Uppsala University, Disciplinary Domain of Science and Technology, Biology, Department of Cell and Molecular Biology, Molecular Systems Biology. Uppsala University, Science for Life Laboratory, SciLifeLab.
    Elf, Johan
    Uppsala University, Science for Life Laboratory, SciLifeLab. Uppsala University, Disciplinary Domain of Science and Technology, Biology, Department of Cell and Molecular Biology, Molecular Systems Biology.
    Bursting onto the scene?: Exploring stochastic mRNA production in bacteria2018In: Current Opinion in Microbiology, ISSN 1369-5274, E-ISSN 1879-0364, Vol. 45, p. 124-130Article, review/survey (Refereed)
    Abstract [en]

    Recent large-scale measurements of gene expression variability (or noise) in E. coli have led to the unexpected conclusion that the variability is in large part dictated by and increasing with the mean level of expression. Here we review the evidence for this apparent universal trend in variability, as well as for the related idea that transcription is fundamentally bursty. We examine recently proposed mechanisms for burstiness and universality and argue that they do not explain important features of observed data. Finally, we discuss potential limitations and pitfalls in the interpretation of experimental measurements of cell-to-cell variability.

  • 4.
    Jones, Daniel
    et al.
    Uppsala University, Disciplinary Domain of Science and Technology, Biology, Department of Cell and Molecular Biology, Molecular Systems Biology. Uppsala University, Science for Life Laboratory, SciLifeLab.
    Leroy, Prune
    Uppsala University, Science for Life Laboratory, SciLifeLab. Uppsala University, Disciplinary Domain of Science and Technology, Biology, Department of Cell and Molecular Biology, Molecular Systems Biology.
    Unoson, Cecilia
    Uppsala University, Disciplinary Domain of Science and Technology, Biology, Department of Cell and Molecular Biology, Microbiology. Uppsala University, Science for Life Laboratory, SciLifeLab.
    Fange, David
    Uppsala University, Disciplinary Domain of Science and Technology, Biology, Department of Cell and Molecular Biology, Molecular Systems Biology. Uppsala University, Science for Life Laboratory, SciLifeLab.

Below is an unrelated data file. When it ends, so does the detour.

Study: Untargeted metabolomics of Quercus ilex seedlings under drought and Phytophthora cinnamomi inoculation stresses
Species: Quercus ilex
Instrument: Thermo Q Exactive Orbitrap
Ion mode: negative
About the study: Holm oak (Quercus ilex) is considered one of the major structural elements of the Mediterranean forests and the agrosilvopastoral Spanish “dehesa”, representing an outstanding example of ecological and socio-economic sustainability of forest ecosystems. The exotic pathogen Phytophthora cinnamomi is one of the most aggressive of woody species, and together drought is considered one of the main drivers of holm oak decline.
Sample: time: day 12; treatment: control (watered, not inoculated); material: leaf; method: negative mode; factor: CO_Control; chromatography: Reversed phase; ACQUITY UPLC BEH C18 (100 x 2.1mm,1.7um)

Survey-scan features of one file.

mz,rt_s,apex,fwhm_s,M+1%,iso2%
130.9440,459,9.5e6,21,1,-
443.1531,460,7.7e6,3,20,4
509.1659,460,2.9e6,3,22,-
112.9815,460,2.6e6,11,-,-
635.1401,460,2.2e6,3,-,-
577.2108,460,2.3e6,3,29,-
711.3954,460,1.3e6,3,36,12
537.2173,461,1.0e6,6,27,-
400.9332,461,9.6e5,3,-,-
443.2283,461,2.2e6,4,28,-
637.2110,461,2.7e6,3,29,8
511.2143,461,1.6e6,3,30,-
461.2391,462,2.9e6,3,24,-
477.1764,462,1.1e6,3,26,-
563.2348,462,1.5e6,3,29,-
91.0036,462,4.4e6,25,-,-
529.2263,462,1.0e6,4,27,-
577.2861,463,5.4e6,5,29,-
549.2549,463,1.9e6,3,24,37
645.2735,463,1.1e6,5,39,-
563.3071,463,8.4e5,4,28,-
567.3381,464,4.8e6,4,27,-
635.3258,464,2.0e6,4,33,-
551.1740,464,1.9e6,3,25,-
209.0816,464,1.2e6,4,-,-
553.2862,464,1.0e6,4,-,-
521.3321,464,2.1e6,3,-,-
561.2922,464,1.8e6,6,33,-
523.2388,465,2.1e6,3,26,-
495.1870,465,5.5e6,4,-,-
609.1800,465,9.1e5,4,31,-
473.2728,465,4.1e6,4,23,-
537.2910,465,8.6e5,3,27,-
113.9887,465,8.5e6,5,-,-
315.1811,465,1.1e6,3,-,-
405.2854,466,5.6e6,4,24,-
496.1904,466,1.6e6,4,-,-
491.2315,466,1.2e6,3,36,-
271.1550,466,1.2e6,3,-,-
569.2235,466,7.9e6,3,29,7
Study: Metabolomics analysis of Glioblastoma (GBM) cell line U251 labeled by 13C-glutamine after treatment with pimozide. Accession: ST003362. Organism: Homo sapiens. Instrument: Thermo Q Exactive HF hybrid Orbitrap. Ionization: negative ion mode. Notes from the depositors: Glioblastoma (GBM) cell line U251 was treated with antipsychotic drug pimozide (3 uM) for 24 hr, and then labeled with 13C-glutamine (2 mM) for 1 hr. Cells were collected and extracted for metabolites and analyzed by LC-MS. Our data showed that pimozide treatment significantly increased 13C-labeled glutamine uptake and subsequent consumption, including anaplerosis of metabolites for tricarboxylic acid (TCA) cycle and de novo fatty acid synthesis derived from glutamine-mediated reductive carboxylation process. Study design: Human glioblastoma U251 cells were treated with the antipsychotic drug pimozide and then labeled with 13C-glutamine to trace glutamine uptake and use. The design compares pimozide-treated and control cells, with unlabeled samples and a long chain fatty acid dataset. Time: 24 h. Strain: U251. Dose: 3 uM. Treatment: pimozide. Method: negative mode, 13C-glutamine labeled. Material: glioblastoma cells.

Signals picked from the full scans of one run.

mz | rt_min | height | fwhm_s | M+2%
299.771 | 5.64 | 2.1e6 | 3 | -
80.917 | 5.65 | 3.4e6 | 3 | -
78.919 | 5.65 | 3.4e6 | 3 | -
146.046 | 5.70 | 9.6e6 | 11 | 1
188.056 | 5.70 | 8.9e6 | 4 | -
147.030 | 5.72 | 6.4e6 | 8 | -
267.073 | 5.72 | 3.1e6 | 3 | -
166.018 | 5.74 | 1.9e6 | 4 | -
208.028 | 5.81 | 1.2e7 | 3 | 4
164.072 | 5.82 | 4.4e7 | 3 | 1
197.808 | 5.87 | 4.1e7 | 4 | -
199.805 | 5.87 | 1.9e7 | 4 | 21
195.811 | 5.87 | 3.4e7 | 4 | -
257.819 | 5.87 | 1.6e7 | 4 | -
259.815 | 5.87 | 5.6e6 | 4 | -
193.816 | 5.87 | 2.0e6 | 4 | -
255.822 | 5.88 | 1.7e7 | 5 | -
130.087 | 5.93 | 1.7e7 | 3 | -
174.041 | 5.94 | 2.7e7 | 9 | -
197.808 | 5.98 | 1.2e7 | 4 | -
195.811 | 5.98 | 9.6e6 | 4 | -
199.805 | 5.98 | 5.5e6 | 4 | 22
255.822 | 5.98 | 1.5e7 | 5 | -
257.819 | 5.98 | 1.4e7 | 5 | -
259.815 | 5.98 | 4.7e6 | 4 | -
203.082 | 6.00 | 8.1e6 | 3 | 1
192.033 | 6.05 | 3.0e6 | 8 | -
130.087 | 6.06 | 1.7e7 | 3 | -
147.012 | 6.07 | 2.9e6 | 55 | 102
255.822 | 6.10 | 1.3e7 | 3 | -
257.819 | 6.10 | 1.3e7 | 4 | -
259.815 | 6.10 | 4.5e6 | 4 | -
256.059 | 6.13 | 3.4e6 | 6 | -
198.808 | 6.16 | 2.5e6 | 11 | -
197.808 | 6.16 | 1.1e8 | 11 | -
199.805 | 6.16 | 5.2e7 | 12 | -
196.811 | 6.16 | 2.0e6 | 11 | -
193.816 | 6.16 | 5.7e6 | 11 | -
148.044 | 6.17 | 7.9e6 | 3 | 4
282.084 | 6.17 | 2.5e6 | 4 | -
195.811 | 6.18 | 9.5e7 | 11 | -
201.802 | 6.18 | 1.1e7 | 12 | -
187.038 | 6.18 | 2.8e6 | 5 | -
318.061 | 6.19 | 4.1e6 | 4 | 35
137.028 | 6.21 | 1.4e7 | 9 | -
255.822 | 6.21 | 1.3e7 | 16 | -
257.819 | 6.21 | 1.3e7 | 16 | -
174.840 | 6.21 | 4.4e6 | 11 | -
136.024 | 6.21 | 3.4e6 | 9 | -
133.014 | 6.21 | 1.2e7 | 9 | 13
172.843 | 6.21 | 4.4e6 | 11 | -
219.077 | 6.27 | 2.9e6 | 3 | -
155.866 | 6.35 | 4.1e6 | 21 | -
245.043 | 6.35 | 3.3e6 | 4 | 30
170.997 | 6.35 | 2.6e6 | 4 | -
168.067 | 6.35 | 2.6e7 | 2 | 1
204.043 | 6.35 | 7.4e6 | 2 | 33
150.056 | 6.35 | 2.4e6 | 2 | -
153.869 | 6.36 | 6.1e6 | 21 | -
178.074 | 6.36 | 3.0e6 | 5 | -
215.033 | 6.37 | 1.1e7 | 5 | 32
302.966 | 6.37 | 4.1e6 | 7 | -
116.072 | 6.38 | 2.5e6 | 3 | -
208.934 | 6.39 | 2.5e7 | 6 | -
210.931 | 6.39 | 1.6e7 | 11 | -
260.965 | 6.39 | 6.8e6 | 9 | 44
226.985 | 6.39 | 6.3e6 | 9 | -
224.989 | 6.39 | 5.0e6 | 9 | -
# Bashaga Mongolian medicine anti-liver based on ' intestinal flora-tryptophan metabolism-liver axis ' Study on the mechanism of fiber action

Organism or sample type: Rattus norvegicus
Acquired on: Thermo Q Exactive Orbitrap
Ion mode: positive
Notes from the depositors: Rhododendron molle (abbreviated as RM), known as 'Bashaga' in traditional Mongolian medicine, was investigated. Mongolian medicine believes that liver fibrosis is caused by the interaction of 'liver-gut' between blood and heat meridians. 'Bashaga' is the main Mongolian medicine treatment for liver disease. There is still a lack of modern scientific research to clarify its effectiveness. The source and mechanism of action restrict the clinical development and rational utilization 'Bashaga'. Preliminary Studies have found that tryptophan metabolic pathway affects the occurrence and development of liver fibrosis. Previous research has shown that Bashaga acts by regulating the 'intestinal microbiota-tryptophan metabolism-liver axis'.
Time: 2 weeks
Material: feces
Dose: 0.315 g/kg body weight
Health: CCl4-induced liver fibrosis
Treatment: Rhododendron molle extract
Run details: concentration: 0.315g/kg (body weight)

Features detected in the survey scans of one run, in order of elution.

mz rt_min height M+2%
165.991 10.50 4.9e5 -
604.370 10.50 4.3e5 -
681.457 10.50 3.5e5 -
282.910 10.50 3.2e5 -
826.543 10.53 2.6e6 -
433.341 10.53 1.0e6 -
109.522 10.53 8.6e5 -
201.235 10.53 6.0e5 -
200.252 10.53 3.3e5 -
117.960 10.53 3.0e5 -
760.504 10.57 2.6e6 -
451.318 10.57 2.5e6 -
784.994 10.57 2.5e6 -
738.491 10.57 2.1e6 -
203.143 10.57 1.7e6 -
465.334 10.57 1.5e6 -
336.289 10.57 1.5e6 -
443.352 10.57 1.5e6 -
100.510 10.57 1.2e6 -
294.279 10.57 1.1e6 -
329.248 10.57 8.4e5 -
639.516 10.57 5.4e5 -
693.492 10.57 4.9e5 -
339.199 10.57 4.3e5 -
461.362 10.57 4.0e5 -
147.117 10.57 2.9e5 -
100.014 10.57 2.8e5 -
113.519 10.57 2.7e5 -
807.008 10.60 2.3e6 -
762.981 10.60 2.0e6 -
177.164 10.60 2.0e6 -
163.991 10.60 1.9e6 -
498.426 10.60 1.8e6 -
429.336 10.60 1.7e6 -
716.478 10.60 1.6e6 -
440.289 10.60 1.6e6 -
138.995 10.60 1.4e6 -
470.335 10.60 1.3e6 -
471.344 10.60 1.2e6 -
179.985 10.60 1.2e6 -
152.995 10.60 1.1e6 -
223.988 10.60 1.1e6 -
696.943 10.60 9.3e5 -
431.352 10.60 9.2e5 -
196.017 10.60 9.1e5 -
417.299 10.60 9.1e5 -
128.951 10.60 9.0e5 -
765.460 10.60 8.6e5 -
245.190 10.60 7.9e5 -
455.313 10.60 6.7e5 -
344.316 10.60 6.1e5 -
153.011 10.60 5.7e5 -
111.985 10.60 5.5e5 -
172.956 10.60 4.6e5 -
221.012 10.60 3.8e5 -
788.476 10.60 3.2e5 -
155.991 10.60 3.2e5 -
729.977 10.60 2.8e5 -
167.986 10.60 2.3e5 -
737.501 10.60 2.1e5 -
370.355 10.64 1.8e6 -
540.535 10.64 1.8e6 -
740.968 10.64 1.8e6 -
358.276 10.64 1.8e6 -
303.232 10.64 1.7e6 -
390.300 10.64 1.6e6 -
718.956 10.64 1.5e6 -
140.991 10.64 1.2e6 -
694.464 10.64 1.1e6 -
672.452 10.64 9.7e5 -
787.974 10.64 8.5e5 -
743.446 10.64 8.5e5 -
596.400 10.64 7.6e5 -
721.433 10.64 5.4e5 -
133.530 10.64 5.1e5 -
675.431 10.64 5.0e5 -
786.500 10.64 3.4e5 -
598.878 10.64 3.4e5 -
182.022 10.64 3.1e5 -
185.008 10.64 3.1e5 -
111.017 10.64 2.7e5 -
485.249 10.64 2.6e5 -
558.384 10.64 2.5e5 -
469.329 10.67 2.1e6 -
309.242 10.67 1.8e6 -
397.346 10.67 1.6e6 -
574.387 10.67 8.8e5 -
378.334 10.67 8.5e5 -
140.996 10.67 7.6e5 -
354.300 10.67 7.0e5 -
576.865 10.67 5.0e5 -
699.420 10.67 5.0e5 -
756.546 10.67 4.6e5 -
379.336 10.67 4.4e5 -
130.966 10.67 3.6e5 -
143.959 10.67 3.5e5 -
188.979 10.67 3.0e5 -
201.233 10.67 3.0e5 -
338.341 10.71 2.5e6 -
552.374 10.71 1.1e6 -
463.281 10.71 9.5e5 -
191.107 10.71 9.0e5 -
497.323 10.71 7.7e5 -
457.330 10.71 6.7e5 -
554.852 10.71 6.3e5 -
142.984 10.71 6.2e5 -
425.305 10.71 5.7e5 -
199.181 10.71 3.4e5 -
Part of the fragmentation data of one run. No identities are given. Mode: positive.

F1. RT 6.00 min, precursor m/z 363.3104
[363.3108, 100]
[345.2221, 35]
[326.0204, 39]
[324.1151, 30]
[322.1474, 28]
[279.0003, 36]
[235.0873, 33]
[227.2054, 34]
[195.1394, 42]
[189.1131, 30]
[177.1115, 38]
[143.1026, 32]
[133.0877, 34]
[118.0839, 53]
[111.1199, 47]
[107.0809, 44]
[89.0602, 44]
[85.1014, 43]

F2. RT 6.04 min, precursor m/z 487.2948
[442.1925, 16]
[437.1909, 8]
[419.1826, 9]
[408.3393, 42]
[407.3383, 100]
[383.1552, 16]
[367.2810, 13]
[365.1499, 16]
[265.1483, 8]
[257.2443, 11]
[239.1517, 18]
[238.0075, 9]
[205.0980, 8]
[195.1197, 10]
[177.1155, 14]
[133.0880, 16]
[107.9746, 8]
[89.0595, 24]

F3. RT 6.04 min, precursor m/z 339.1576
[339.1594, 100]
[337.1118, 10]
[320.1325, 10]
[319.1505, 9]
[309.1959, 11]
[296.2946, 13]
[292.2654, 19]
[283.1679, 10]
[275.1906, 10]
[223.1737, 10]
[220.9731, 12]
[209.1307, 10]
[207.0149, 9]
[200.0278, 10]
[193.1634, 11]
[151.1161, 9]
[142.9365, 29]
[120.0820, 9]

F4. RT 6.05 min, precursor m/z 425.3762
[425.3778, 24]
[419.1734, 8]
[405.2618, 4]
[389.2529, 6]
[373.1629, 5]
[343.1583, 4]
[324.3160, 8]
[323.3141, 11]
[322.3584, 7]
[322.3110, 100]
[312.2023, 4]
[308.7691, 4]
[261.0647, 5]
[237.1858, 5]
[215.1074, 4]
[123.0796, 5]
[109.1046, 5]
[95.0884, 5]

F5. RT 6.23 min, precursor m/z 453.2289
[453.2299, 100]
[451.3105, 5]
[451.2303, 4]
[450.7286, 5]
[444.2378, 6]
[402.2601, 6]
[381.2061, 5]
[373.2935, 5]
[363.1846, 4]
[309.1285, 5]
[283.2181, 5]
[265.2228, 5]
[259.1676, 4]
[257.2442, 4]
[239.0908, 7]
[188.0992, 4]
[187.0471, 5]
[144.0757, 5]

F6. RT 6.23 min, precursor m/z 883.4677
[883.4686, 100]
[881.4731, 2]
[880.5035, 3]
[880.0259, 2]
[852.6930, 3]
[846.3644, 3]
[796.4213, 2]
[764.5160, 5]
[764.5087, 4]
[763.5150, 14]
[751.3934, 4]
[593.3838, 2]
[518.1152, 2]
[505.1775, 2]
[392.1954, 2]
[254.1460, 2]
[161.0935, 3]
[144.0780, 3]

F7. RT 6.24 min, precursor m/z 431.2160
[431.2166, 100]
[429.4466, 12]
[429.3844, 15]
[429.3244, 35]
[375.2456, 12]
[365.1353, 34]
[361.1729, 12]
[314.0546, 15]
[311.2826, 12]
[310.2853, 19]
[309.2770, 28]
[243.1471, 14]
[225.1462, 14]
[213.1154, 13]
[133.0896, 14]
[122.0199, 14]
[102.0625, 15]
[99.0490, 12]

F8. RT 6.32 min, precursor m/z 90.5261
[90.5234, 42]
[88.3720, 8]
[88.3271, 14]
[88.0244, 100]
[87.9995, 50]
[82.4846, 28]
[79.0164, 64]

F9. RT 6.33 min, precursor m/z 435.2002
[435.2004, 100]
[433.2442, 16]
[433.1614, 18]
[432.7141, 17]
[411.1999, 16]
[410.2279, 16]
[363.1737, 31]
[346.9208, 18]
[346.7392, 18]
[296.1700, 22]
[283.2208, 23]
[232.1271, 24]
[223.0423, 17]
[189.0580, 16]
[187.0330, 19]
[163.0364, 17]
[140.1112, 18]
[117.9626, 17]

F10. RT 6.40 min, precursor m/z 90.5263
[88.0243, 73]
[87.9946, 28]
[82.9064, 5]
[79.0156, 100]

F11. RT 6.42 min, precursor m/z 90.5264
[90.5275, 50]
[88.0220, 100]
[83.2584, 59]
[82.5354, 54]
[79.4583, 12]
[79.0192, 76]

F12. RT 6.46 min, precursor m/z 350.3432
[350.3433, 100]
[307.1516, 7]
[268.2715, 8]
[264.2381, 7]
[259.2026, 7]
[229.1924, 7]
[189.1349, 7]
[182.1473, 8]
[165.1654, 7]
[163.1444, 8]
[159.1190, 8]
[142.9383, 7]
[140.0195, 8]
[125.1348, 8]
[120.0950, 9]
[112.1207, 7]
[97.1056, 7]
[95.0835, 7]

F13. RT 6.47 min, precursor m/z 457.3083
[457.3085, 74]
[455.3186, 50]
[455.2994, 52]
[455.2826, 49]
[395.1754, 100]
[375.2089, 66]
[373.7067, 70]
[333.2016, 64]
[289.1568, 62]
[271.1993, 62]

Curic, Vladimir
    Uppsala University, Disciplinary Domain of Science and Technology, Biology, Department of Cell and Molecular Biology, Molecular Systems Biology. Uppsala University, Science for Life Laboratory, SciLifeLab.
    Lawson, Michael J.
    Uppsala University, Disciplinary Domain of Science and Technology, Biology, Department of Cell and Molecular Biology, Molecular Systems Biology. Uppsala University, Science for Life Laboratory, SciLifeLab.
    Elf, Johan
    Uppsala University, Science for Life Laboratory, SciLifeLab. Uppsala University, Disciplinary Domain of Science and Technology, Biology, Department of Cell and Molecular Biology, Molecular Systems Biology. Uppsala Univ, Dept Cell & Mol Biol, Sci Life Lab, Uppsala, Sweden..
    Kinetics of dCas9 target search in Escherichia coli2017In: Science, ISSN 0036-8075, E-ISSN 1095-9203, Vol. 357, no 6358, p. 1420-1423Article in journal (Refereed)
    Abstract [en]

    How fast can a cell locate a specific chromosomal DNA sequence specified by a single-stranded oligonucleotide? To address this question, we investigate the intracellular search processes of the Cas9 protein, which can be programmed by a guide RNA to bind essentially any DNA sequence. This targeting flexibility requires Cas9 to unwind the DNA double helix to test for correct base pairing to the guide RNA. Here we study the search mechanisms of the catalytically inactive Cas9 (dCas9) in living Escherichia coli by combining single-molecule fluorescence microscopy and bulk restriction-protection assays. We find that it takes a single fluorescently labeled dCas9 6 hours to find the correct target sequence, which implies that each potential target is bound for less than 30 milliseconds. Once bound, dCas9 remains associated until replication. To achieve fast targeting, both Cas9 and its guide RNA have to be present at high concentrations.

  • 5.
    Jones, Daniel
    et al.
    Uppsala University, Disciplinary Domain of Science and Technology, Biology, Department of Cell and Molecular Biology, Molecular Systems Biology.
    Unoson, Cecilia
    Uppsala University, Disciplinary Domain of Science and Technology, Biology, Department of Cell and Molecular Biology.
    Leroy, Prune
    Uppsala University, Disciplinary Domain of Science and Technology, Biology, Department of Cell and Molecular Biology.
    Curic, Vladimir
    Uppsala University, Disciplinary Domain of Science and Technology, Biology, Department of Cell and Molecular Biology.
    Elf, Johan
    Uppsala University, Disciplinary Domain of Science and Technology, Biology, Department of Cell and Molecular Biology, Molecular Systems Biology.
    Kinetics of dCas9 Target Search in Escherichia Coli2017In: Biophysical Journal, ISSN 0006-3495, E-ISSN 1542-0086, Vol. 112, no 3, p. 314A-314AArticle in journal (Other academic)